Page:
School of sport: Fundamental fun and mental

Common Sense lost ground when parents attacked teachers for doing the job that they themselves had failed to do in disciplining their unruly children.

THERE once was published a clever article entitled ‘Obituary of Common Sense’ which included the following: “Today we mourn the passing of a beloved old friend, Common Sense, who has been with us for many years… His health began to deteriorate rapidly when well-intentioned but overbearing regulations were set in place. Reports of a 6-year-old boy charged with sexual harassment for kissing a classmate; teens suspended from school for using mouthwash after lunch; and a teacher fired for reprimanding an unruly student, only worsened his condition.

Common Sense lost ground when parents attacked teachers for doing the job that they themselves had failed to do in disciplining their unruly children.

It declined even further when schools were required to get parental consent to administer sun lotion or an aspirin to a student; but could not inform parents when a student became pregnant and wanted to have an abortion. … Not many attended his funeral because so few realized he was gone.” RIP Common Sense.

When it comes to school sport, we have sadly thrown common sense under the bus as well. We have made it all about our school’s (and even parents’) reputation, instead of about the children (or indeed the country); we have made it about winning, about results, forgetting that everything to do with school is about learning. In a previous article, we reflected on Johan Cruyff, the great soccer player and coach, who emphasized that the coach’s primary role is to educate the person (more than coach the player). In addition, elsewhere, he spelt it out very simply and strongly: “

Football,” he said, “Has to be fun for kids or it doesn’t make sense”. His fundamental principle was that sport for children must be fun-da-mental – fun and mental. Raise Common Sense from the grave – have fun!

In fact, Cruyff exemplified such fundamental points when before the 1992 European Cup Final, his final advice as coach to his Barcelona players before going out to play the biggest game of their lives on the biggest stage of all was simple: “Go out there and enjoy it!”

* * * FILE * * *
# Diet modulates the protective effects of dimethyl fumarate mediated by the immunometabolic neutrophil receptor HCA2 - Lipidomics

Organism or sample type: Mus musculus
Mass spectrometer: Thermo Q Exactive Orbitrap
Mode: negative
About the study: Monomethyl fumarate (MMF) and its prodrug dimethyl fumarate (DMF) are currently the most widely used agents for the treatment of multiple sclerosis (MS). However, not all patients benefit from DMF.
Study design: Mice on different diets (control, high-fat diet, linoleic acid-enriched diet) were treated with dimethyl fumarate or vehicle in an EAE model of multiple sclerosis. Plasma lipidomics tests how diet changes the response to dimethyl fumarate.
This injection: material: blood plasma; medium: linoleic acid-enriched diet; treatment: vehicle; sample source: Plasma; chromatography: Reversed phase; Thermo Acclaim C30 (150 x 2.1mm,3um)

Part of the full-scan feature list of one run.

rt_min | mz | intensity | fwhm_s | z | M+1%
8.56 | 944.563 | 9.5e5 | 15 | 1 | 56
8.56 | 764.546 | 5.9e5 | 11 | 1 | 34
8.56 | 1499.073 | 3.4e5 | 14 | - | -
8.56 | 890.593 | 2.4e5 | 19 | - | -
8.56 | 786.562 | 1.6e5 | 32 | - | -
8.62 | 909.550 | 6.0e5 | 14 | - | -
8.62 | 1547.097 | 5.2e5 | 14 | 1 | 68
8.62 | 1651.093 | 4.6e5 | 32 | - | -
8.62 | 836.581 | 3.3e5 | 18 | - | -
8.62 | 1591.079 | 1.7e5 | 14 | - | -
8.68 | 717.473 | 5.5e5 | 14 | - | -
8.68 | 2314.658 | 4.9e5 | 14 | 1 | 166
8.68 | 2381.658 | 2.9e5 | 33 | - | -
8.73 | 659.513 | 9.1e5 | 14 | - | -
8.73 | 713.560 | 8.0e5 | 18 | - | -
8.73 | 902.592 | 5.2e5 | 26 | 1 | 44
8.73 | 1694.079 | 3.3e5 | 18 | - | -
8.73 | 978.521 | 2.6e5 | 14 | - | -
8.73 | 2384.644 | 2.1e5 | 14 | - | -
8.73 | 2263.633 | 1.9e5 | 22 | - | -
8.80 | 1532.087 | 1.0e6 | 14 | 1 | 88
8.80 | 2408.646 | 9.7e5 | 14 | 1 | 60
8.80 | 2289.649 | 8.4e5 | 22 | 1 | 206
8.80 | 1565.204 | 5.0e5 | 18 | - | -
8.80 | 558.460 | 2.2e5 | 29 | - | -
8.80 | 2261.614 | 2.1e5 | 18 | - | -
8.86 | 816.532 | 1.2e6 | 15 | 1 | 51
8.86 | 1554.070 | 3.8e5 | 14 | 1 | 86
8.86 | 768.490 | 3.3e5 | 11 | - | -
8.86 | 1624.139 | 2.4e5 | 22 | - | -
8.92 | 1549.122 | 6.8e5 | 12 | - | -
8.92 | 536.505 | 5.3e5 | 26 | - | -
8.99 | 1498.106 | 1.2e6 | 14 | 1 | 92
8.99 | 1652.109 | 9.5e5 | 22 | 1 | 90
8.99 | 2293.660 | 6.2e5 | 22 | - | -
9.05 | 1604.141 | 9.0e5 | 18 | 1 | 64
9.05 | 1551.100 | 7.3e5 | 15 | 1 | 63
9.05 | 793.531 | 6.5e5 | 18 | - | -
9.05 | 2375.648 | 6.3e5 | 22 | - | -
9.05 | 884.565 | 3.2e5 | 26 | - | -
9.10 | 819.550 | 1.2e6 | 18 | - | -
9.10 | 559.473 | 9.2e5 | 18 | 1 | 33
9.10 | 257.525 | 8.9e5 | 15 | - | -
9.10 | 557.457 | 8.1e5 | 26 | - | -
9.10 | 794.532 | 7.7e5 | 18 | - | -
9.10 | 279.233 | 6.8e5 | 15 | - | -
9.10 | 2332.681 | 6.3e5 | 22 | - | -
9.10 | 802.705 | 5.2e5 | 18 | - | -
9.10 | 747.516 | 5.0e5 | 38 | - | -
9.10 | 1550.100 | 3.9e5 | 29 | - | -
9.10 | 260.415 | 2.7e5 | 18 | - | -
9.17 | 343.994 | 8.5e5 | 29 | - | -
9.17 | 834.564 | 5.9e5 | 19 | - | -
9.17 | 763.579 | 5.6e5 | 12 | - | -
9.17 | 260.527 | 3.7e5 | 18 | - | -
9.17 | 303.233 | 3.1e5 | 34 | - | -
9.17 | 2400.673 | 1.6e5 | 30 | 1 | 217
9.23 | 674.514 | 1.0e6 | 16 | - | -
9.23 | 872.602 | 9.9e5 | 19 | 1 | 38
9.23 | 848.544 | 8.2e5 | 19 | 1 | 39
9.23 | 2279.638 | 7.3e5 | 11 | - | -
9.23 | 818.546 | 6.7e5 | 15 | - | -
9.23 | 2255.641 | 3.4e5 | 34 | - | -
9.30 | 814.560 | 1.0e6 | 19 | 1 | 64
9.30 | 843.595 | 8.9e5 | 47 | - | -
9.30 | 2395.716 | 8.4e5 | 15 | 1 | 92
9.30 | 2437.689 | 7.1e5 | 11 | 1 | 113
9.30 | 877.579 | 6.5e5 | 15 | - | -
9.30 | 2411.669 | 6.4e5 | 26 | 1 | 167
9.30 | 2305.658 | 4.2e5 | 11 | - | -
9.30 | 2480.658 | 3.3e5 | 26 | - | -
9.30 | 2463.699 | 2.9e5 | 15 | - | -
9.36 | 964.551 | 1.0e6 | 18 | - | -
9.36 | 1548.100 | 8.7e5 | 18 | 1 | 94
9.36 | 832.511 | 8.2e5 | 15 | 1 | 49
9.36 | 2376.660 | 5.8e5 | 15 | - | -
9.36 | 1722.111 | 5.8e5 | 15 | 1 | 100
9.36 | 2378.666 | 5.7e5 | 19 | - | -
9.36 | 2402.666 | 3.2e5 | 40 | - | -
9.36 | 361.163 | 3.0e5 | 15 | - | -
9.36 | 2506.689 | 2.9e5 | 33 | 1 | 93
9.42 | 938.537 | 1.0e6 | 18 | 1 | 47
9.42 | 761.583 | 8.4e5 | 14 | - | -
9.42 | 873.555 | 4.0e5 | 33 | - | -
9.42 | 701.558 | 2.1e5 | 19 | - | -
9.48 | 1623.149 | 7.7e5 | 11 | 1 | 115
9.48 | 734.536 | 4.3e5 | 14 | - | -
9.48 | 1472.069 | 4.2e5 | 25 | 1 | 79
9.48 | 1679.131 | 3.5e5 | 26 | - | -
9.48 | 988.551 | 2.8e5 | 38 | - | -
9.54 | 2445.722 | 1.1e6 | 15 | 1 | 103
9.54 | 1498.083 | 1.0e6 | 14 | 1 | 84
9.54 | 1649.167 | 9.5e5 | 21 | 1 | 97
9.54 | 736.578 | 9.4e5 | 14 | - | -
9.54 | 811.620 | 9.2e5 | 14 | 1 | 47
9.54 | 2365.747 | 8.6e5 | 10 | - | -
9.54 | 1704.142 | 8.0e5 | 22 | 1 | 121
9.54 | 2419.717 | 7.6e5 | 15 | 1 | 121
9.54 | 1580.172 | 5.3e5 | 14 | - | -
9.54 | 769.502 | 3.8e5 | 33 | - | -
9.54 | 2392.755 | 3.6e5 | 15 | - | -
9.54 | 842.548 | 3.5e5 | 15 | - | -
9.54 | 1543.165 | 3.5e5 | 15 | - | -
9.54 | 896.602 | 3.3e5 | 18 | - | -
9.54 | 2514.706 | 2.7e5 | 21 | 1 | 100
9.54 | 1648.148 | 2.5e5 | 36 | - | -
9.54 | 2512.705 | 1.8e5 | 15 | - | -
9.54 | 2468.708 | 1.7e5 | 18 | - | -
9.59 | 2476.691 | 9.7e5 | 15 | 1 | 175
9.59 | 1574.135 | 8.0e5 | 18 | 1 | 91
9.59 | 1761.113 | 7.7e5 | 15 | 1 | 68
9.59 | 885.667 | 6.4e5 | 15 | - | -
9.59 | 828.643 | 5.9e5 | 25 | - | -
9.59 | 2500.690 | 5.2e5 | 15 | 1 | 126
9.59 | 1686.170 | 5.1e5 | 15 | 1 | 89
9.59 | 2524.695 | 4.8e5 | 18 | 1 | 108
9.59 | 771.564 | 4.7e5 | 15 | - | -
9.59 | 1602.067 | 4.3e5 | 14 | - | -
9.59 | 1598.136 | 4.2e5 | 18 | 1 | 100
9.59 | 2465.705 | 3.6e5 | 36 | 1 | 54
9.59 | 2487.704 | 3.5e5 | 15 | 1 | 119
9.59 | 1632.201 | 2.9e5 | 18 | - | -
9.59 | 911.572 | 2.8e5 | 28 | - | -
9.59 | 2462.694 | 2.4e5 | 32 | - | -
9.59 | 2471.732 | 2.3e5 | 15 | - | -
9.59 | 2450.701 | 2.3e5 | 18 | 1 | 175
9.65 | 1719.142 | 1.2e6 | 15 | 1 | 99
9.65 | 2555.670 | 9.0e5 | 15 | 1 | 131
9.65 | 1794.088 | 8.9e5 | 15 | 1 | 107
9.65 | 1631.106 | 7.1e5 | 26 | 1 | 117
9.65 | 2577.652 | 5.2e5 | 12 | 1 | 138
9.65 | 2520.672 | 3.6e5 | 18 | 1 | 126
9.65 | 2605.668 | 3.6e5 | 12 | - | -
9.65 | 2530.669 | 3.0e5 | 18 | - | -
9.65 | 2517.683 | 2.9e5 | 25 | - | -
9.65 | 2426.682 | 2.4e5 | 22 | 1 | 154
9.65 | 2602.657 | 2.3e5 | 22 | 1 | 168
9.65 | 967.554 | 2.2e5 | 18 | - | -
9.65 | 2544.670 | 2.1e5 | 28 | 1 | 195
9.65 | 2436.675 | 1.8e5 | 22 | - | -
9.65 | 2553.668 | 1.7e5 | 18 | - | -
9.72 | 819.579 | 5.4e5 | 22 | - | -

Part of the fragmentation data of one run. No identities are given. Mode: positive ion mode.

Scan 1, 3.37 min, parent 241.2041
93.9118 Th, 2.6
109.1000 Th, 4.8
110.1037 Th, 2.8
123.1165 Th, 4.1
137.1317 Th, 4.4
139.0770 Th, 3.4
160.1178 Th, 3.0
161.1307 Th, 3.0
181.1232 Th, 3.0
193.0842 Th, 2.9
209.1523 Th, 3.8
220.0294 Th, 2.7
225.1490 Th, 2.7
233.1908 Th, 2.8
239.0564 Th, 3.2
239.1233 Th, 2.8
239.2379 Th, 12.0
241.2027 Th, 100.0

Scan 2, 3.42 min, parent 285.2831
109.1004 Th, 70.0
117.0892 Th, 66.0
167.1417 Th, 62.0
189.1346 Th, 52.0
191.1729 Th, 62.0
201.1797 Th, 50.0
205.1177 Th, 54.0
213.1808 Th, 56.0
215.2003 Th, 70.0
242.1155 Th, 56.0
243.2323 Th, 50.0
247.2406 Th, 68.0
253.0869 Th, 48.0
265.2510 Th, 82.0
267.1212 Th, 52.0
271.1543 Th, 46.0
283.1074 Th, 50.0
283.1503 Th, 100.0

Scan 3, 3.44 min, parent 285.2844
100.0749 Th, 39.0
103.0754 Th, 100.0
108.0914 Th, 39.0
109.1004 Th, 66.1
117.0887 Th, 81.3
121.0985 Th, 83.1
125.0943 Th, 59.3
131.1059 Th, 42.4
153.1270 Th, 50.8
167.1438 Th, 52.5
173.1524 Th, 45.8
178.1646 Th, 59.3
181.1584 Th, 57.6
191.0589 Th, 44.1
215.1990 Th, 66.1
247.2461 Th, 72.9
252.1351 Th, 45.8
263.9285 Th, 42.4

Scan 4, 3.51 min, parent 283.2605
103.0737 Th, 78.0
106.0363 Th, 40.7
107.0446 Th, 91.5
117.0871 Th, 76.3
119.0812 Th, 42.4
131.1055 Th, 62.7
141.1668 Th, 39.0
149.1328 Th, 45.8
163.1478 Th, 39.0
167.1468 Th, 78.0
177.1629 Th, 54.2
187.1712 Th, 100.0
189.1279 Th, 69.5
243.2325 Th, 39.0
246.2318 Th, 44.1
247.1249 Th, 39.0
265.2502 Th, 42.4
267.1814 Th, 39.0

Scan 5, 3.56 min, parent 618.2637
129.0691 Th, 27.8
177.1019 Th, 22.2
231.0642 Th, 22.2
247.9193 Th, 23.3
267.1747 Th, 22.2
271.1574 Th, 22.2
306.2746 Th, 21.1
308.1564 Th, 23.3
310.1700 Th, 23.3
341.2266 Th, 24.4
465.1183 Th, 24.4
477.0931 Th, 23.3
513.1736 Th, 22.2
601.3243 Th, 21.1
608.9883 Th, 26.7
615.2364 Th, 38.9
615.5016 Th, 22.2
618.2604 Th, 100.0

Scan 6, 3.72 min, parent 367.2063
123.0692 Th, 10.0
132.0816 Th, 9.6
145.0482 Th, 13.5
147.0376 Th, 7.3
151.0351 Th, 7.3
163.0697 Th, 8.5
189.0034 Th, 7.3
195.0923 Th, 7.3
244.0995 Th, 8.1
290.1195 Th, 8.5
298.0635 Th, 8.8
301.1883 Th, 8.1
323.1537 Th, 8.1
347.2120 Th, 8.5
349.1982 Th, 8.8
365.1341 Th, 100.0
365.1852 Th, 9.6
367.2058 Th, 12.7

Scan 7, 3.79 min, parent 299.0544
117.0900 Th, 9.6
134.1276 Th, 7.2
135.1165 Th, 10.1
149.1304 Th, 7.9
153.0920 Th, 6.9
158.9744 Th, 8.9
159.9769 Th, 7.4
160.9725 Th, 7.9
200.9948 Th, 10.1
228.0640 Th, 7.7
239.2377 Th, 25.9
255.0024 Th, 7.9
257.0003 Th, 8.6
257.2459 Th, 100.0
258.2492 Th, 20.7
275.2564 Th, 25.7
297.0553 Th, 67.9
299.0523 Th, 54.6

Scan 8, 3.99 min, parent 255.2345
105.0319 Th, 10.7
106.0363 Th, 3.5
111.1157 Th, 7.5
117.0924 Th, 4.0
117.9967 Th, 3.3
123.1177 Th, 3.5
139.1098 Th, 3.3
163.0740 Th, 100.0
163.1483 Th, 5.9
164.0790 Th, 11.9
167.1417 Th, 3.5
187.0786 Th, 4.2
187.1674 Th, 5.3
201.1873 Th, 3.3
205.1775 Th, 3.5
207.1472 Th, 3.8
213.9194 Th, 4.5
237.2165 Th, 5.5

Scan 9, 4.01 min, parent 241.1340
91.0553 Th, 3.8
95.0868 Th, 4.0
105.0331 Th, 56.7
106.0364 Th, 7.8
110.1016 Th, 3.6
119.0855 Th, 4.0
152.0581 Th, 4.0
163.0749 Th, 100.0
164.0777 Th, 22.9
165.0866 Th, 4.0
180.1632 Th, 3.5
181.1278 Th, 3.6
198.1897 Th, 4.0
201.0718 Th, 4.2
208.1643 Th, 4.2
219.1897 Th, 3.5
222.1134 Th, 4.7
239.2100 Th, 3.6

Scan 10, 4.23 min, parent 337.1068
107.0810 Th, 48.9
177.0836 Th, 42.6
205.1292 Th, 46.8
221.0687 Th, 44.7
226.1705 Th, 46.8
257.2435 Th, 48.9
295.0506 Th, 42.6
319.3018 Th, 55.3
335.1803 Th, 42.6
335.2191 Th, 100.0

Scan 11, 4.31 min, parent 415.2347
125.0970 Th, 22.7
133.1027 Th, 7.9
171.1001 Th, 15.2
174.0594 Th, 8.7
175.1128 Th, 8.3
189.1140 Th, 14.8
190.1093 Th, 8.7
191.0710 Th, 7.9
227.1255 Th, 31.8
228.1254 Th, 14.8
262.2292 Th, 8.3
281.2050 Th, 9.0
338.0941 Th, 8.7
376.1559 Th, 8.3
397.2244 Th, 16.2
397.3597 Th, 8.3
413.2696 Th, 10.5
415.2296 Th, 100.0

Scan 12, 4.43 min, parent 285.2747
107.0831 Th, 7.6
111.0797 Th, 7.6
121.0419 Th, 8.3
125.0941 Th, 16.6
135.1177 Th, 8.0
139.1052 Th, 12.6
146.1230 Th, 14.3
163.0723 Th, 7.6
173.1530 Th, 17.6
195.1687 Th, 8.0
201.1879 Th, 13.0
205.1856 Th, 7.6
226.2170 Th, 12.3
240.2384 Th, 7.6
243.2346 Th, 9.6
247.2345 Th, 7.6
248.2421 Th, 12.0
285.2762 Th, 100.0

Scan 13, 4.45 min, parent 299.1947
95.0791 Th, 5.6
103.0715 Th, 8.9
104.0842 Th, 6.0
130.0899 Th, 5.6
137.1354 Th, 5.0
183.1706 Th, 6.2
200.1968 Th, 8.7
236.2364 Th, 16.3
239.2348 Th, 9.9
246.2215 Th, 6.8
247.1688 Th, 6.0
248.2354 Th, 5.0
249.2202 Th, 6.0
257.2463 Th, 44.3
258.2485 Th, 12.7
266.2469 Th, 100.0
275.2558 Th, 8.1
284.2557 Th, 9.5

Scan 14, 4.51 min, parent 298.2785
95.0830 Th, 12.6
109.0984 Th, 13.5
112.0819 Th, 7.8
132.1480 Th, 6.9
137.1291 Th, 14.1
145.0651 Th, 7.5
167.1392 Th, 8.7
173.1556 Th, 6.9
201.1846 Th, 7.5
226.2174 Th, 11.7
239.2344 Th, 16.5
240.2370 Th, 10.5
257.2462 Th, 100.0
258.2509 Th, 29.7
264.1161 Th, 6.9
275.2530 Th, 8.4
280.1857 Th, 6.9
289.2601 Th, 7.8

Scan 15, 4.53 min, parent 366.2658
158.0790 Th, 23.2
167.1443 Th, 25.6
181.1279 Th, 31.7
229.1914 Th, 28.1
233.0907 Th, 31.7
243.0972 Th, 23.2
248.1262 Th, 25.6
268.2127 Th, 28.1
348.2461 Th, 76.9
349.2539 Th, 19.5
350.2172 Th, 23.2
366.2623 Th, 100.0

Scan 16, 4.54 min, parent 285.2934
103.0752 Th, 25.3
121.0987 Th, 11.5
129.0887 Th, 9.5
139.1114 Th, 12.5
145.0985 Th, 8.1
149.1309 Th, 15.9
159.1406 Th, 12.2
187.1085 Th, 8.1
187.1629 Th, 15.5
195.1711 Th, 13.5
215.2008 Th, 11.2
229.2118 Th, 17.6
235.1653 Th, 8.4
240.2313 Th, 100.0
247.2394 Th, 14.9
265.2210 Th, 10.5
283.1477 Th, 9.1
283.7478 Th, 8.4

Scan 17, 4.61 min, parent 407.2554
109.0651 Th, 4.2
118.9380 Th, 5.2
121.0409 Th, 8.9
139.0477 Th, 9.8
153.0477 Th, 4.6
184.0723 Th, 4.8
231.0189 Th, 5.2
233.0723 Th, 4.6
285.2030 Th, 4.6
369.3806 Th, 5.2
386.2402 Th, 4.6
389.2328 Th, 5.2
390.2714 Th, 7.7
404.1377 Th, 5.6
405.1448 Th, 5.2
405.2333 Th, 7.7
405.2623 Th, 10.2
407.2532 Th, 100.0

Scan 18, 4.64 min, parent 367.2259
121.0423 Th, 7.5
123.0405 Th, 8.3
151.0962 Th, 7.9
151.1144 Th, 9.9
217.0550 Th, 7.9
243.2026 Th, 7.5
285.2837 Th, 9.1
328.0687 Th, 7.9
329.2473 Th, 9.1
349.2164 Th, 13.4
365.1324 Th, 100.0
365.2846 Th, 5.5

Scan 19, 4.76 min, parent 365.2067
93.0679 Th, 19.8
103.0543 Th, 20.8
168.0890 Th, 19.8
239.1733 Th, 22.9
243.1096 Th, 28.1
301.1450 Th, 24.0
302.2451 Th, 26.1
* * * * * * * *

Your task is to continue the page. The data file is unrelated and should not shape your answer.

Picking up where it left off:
Enjoy it! Have fun! So many other coaches would exhort their players to focus seriously on this crucial event and Cruyff as a coach tells his players to have fun! And they won! They play well because they have fun!

It is interesting, and indeed revealing, that in a recent interview, the 2023 world snooker champion, Luca Brecel, was quoted as saying that “It was a good year, but I look forward to not being a world champion again … I've been waiting for the season to end for a few weeks.

It's just a game; why should you be happy if you win and sad if you lose?" He had lost the fun of playing. Sadly, many children in school never have the fun in the first place, let alone lose it.

Sport at school especially must be fun. It must be light-hearted, without the threat of anyone’s value being assessed on their sporting ability or results – and here it must be underlined that parents must not bet on school fixtures, even for so-called fun, as that only puts greater pressure (and less fun) on the children, who know about the betting.

School sport is about learning vital lessons about life and every lesson, in the classroom or the sports field, should be fun, if they are going to learn anything. The emphasis should therefore be on playing, not listening all the time, not sitting on the sidelines watching and waiting. It should be active involvement if it is to be learnt – and enjoyed.

Children especially need to be in a safe fun environment for them to learn. They need to see it is alright to make a mistake, not be sworn or shouted at by a pushy coach (or parent), so they can learn to avoid the mistake in the future. They need to see smiles on faces.

Furthermore, they need to have variety in their practices if they are going to have fun. Yes, they need to think about the game (it is mental, as we have noted) but that needs to be combined with fun for it to become fundamental. And they can have fun whether they win or lose.

Ultimately, we should not lose sight of the fact either that if the children are to have fun in sport, then so too must the coach. The coach must enjoy and have fun teaching vital life lessons through the medium of sport.

The greatest fun he can have is seeing the children have fun, not in seeing the children win. We do not need a sixth sense to work that out – just common sense. Do the children have a smile on their face? Does the coach? It is fundamental. Take it from a winner. Long live fun!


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